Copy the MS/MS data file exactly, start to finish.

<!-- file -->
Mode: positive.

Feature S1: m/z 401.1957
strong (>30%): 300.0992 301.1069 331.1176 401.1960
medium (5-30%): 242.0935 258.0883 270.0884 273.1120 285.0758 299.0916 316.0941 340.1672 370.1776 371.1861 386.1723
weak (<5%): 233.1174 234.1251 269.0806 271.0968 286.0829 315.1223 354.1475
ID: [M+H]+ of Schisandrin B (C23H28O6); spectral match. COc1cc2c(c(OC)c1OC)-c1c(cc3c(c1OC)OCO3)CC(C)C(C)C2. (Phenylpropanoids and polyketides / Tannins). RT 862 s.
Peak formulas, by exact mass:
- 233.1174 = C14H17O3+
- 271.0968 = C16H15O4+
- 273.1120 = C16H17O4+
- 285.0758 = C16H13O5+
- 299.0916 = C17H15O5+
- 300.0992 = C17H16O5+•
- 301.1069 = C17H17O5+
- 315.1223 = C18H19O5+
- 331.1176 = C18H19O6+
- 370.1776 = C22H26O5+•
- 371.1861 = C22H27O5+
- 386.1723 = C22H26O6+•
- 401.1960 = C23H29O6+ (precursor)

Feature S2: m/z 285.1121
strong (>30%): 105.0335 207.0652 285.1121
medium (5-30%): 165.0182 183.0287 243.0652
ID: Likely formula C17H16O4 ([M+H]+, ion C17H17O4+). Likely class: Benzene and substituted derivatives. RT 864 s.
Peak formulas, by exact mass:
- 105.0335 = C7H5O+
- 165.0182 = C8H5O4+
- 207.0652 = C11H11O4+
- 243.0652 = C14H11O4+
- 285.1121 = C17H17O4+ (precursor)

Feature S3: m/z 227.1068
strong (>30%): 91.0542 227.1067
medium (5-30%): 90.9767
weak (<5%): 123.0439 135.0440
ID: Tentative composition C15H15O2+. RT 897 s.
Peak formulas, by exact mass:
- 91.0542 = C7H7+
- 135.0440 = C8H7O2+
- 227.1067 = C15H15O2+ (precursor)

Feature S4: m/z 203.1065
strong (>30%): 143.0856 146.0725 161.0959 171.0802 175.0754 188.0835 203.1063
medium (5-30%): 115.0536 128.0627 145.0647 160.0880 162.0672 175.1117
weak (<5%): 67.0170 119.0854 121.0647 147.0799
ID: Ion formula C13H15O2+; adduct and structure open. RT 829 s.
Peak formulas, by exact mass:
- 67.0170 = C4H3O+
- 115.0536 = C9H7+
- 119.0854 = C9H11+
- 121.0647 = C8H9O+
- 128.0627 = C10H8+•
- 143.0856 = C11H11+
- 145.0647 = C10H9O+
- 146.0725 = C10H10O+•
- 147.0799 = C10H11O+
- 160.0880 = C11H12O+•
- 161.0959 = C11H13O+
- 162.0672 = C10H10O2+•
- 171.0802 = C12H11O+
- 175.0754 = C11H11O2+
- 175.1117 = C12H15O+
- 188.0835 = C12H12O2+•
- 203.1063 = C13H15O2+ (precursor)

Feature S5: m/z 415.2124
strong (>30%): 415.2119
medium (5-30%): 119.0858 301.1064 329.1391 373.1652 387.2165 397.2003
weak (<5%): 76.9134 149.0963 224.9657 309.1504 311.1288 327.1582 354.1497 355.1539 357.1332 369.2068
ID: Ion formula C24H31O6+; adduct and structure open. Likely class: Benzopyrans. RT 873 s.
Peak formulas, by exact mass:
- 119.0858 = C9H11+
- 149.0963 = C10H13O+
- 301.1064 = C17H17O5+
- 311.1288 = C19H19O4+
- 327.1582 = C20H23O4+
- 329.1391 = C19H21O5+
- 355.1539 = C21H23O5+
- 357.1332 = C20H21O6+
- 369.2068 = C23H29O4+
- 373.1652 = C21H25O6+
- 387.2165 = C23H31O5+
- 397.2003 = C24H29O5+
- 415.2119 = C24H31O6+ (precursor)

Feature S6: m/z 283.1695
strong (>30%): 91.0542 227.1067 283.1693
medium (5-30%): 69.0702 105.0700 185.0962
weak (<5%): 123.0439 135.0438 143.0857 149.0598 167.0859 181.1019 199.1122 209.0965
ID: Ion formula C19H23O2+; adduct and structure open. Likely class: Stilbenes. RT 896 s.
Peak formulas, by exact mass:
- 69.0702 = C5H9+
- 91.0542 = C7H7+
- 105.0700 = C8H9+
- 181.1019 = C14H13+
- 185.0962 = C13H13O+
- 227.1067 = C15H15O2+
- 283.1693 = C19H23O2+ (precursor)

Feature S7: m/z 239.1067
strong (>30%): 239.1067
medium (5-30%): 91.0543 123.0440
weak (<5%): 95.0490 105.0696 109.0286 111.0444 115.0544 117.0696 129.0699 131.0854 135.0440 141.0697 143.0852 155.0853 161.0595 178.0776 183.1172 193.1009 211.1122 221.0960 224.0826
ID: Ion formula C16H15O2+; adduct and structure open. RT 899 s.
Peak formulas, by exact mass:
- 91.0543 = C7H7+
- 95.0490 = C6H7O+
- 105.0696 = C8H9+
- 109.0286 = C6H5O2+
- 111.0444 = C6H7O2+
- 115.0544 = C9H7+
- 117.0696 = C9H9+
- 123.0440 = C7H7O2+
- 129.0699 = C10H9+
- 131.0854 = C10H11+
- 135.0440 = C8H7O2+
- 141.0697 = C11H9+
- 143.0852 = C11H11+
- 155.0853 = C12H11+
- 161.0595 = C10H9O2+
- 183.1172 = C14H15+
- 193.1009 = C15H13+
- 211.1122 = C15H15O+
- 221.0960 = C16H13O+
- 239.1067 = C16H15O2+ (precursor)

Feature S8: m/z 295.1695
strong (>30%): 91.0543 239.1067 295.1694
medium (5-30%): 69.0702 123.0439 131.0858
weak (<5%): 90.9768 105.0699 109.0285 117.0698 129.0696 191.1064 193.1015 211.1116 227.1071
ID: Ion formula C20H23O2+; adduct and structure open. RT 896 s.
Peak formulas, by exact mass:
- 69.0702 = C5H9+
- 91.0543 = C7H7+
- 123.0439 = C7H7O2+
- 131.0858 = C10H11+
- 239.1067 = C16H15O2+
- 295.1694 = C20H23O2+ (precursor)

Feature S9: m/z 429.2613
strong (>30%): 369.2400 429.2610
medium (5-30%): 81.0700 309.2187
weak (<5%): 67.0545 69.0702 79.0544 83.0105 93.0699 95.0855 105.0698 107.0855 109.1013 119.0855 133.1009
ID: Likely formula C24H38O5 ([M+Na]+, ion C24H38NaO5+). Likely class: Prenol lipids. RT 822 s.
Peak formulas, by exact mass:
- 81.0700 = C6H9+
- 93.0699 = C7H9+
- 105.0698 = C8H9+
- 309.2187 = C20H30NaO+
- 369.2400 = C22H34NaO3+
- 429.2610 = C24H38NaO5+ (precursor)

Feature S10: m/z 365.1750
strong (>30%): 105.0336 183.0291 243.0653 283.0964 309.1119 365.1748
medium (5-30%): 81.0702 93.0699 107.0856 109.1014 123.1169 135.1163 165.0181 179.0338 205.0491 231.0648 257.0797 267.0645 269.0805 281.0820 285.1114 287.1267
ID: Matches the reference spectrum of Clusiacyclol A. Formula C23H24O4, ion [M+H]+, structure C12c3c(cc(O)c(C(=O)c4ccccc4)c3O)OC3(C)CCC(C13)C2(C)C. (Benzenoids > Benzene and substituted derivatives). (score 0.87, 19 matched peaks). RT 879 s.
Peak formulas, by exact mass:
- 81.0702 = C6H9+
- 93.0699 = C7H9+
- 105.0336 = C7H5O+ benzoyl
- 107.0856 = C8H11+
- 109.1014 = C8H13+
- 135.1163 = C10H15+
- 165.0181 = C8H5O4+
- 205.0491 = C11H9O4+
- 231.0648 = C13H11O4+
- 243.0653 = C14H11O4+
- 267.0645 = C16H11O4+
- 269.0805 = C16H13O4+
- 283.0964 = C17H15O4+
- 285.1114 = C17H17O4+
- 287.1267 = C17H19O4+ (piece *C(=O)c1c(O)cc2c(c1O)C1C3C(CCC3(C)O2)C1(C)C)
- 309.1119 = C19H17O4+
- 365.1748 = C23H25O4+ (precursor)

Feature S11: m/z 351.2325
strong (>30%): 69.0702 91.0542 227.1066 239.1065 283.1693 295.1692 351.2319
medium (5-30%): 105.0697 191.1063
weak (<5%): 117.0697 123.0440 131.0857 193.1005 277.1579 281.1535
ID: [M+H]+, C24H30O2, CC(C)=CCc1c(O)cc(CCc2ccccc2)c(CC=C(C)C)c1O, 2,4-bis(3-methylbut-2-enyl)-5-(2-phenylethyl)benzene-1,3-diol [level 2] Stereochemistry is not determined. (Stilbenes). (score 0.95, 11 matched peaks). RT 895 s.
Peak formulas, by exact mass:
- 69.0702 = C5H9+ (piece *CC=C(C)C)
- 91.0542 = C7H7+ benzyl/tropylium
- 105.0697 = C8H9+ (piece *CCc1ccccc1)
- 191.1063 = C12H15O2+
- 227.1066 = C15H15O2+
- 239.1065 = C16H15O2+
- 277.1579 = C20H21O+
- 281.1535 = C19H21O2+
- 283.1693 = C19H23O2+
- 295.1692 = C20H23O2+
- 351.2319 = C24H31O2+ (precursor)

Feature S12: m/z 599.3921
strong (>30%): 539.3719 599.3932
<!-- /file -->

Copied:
Mode: positive.

Feature S1: m/z 401.1957
strong (>30%): 300.0992 301.1069 331.1176 401.1960
medium (5-30%): 242.0935 258.0883 270.0884 273.1120 285.0758 299.0916 316.0941 340.1672 370.1776 371.1861 386.1723
weak (<5%): 233.1174 234.1251 269.0806 271.0968 286.0829 315.1223 354.1475
ID: [M+H]+ of Schisandrin B (C23H28O6); spectral match. COc1cc2c(c(OC)c1OC)-c1c(cc3c(c1OC)OCO3)CC(C)C(C)C2. (Phenylpropanoids and polyketides / Tannins). RT 862 s.
Peak formulas, by exact mass:
- 233.1174 = C14H17O3+
- 271.0968 = C16H15O4+
- 273.1120 = C16H17O4+
- 285.0758 = C16H13O5+
- 299.0916 = C17H15O5+
- 300.0992 = C17H16O5+•
- 301.1069 = C17H17O5+
- 315.1223 = C18H19O5+
- 331.1176 = C18H19O6+
- 370.1776 = C22H26O5+•
- 371.1861 = C22H27O5+
- 386.1723 = C22H26O6+•
- 401.1960 = C23H29O6+ (precursor)

Feature S2: m/z 285.1121
strong (>30%): 105.0335 207.0652 285.1121
medium (5-30%): 165.0182 183.0287 243.0652
ID: Likely formula C17H16O4 ([M+H]+, ion C17H17O4+). Likely class: Benzene and substituted derivatives. RT 864 s.
Peak formulas, by exact mass:
- 105.0335 = C7H5O+
- 165.0182 = C8H5O4+
- 207.0652 = C11H11O4+
- 243.0652 = C14H11O4+
- 285.1121 = C17H17O4+ (precursor)

Feature S3: m/z 227.1068
strong (>30%): 91.0542 227.1067
medium (5-30%): 90.9767
weak (<5%): 123.0439 135.0440
ID: Tentative composition C15H15O2+. RT 897 s.
Peak formulas, by exact mass:
- 91.0542 = C7H7+
- 135.0440 = C8H7O2+
- 227.1067 = C15H15O2+ (precursor)

Feature S4: m/z 203.1065
strong (>30%): 143.0856 146.0725 161.0959 171.0802 175.0754 188.0835 203.1063
medium (5-30%): 115.0536 128.0627 145.0647 160.0880 162.0672 175.1117
weak (<5%): 67.0170 119.0854 121.0647 147.0799
ID: Ion formula C13H15O2+; adduct and structure open. RT 829 s.
Peak formulas, by exact mass:
- 67.0170 = C4H3O+
- 115.0536 = C9H7+
- 119.0854 = C9H11+
- 121.0647 = C8H9O+
- 128.0627 = C10H8+•
- 143.0856 = C11H11+
- 145.0647 = C10H9O+
- 146.0725 = C10H10O+•
- 147.0799 = C10H11O+
- 160.0880 = C11H12O+•
- 161.0959 = C11H13O+
- 162.0672 = C10H10O2+•
- 171.0802 = C12H11O+
- 175.0754 = C11H11O2+
- 175.1117 = C12H15O+
- 188.0835 = C12H12O2+•
- 203.1063 = C13H15O2+ (precursor)

Feature S5: m/z 415.2124
strong (>30%): 415.2119
medium (5-30%): 119.0858 301.1064 329.1391 373.1652 387.2165 397.2003
weak (<5%): 76.9134 149.0963 224.9657 309.1504 311.1288 327.1582 354.1497 355.1539 357.1332 369.2068
ID: Ion formula C24H31O6+; adduct and structure open. Likely class: Benzopyrans. RT 873 s.
Peak formulas, by exact mass:
- 119.0858 = C9H11+
- 149.0963 = C10H13O+
- 301.1064 = C17H17O5+
- 311.1288 = C19H19O4+
- 327.1582 = C20H23O4+
- 329.1391 = C19H21O5+
- 355.1539 = C21H23O5+
- 357.1332 = C20H21O6+
- 369.2068 = C23H29O4+
- 373.1652 = C21H25O6+
- 387.2165 = C23H31O5+
- 397.2003 = C24H29O5+
- 415.2119 = C24H31O6+ (precursor)

Feature S6: m/z 283.1695
strong (>30%): 91.0542 227.1067 283.1693
medium (5-30%): 69.0702 105.0700 185.0962
weak (<5%): 123.0439 135.0438 143.0857 149.0598 167.0859 181.1019 199.1122 209.0965
ID: Ion formula C19H23O2+; adduct and structure open. Likely class: Stilbenes. RT 896 s.
Peak formulas, by exact mass:
- 69.0702 = C5H9+
- 91.0542 = C7H7+
- 105.0700 = C8H9+
- 181.1019 = C14H13+
- 185.0962 = C13H13O+
- 227.1067 = C15H15O2+
- 283.1693 = C19H23O2+ (precursor)

Feature S7: m/z 239.1067
strong (>30%): 239.1067
medium (5-30%): 91.0543 123.0440
weak (<5%): 95.0490 105.0696 109.0286 111.0444 115.0544 117.0696 129.0699 131.0854 135.0440 141.0697 143.0852 155.0853 161.0595 178.0776 183.1172 193.1009 211.1122 221.0960 224.0826
ID: Ion formula C16H15O2+; adduct and structure open. RT 899 s.
Peak formulas, by exact mass:
- 91.0543 = C7H7+
- 95.0490 = C6H7O+
- 105.0696 = C8H9+
- 109.0286 = C6H5O2+
- 111.0444 = C6H7O2+
- 115.0544 = C9H7+
- 117.0696 = C9H9+
- 123.0440 = C7H7O2+
- 129.0699 = C10H9+
- 131.0854 = C10H11+
- 135.0440 = C8H7O2+
- 141.0697 = C11H9+
- 143.0852 = C11H11+
- 155.0853 = C12H11+
- 161.0595 = C10H9O2+
- 183.1172 = C14H15+
- 193.1009 = C15H13+
- 211.1122 = C15H15O+
- 221.0960 = C16H13O+
- 239.1067 = C16H15O2+ (precursor)

Feature S8: m/z 295.1695
strong (>30%): 91.0543 239.1067 295.1694
medium (5-30%): 69.0702 123.0439 131.0858
weak (<5%): 90.9768 105.0699 109.0285 117.0698 129.0696 191.1064 193.1015 211.1116 227.1071
ID: Ion formula C20H23O2+; adduct and structure open. RT 896 s.
Peak formulas, by exact mass:
- 69.0702 = C5H9+
- 91.0543 = C7H7+
- 123.0439 = C7H7O2+
- 131.0858 = C10H11+
- 239.1067 = C16H15O2+
- 295.1694 = C20H23O2+ (precursor)

Feature S9: m/z 429.2613
strong (>30%): 369.2400 429.2610
medium (5-30%): 81.0700 309.2187
weak (<5%): 67.0545 69.0702 79.0544 83.0105 93.0699 95.0855 105.0698 107.0855 109.1013 119.0855 133.1009
ID: Likely formula C24H38O5 ([M+Na]+, ion C24H38NaO5+). Likely class: Prenol lipids. RT 822 s.
Peak formulas, by exact mass:
- 81.0700 = C6H9+
- 93.0699 = C7H9+
- 105.0698 = C8H9+
- 309.2187 = C20H30NaO+
- 369.2400 = C22H34NaO3+
- 429.2610 = C24H38NaO5+ (precursor)

Feature S10: m/z 365.1750
strong (>30%): 105.0336 183.0291 243.0653 283.0964 309.1119 365.1748
medium (5-30%): 81.0702 93.0699 107.0856 109.1014 123.1169 135.1163 165.0181 179.0338 205.0491 231.0648 257.0797 267.0645 269.0805 281.0820 285.1114 287.1267
ID: Matches the reference spectrum of Clusiacyclol A. Formula C23H24O4, ion [M+H]+, structure C12c3c(cc(O)c(C(=O)c4ccccc4)c3O)OC3(C)CCC(C13)C2(C)C. (Benzenoids > Benzene and substituted derivatives). (score 0.87, 19 matched peaks). RT 879 s.
Peak formulas, by exact mass:
- 81.0702 = C6H9+
- 93.0699 = C7H9+
- 105.0336 = C7H5O+ benzoyl
- 107.0856 = C8H11+
- 109.1014 = C8H13+
- 135.1163 = C10H15+
- 165.0181 = C8H5O4+
- 205.0491 = C11H9O4+
- 231.0648 = C13H11O4+
- 243.0653 = C14H11O4+
- 267.0645 = C16H11O4+
- 269.0805 = C16H13O4+
- 283.0964 = C17H15O4+
- 285.1114 = C17H17O4+
- 287.1267 = C17H19O4+ (piece *C(=O)c1c(O)cc2c(c1O)C1C3C(CCC3(C)O2)C1(C)C)
- 309.1119 = C19H17O4+
- 365.1748 = C23H25O4+ (precursor)

Feature S11: m/z 351.2325
strong (>30%): 69.0702 91.0542 227.1066 239.1065 283.1693 295.1692 351.2319
medium (5-30%): 105.0697 191.1063
weak (<5%): 117.0697 123.0440 131.0857 193.1005 277.1579 281.1535
ID: [M+H]+, C24H30O2, CC(C)=CCc1c(O)cc(CCc2ccccc2)c(CC=C(C)C)c1O, 2,4-bis(3-methylbut-2-enyl)-5-(2-phenylethyl)benzene-1,3-diol [level 2] Stereochemistry is not determined. (Stilbenes). (score 0.95, 11 matched peaks). RT 895 s.
Peak formulas, by exact mass:
- 69.0702 = C5H9+ (piece *CC=C(C)C)
- 91.0542 = C7H7+ benzyl/tropylium
- 105.0697 = C8H9+ (piece *CCc1ccccc1)
- 191.1063 = C12H15O2+
- 227.1066 = C15H15O2+
- 239.1065 = C16H15O2+
- 277.1579 = C20H21O+
- 281.1535 = C19H21O2+
- 283.1693 = C19H23O2+
- 295.1692 = C20H23O2+
- 351.2319 = C24H31O2+ (precursor)

Feature S12: m/z 599.3921
strong (>30%): 539.3719 599.3932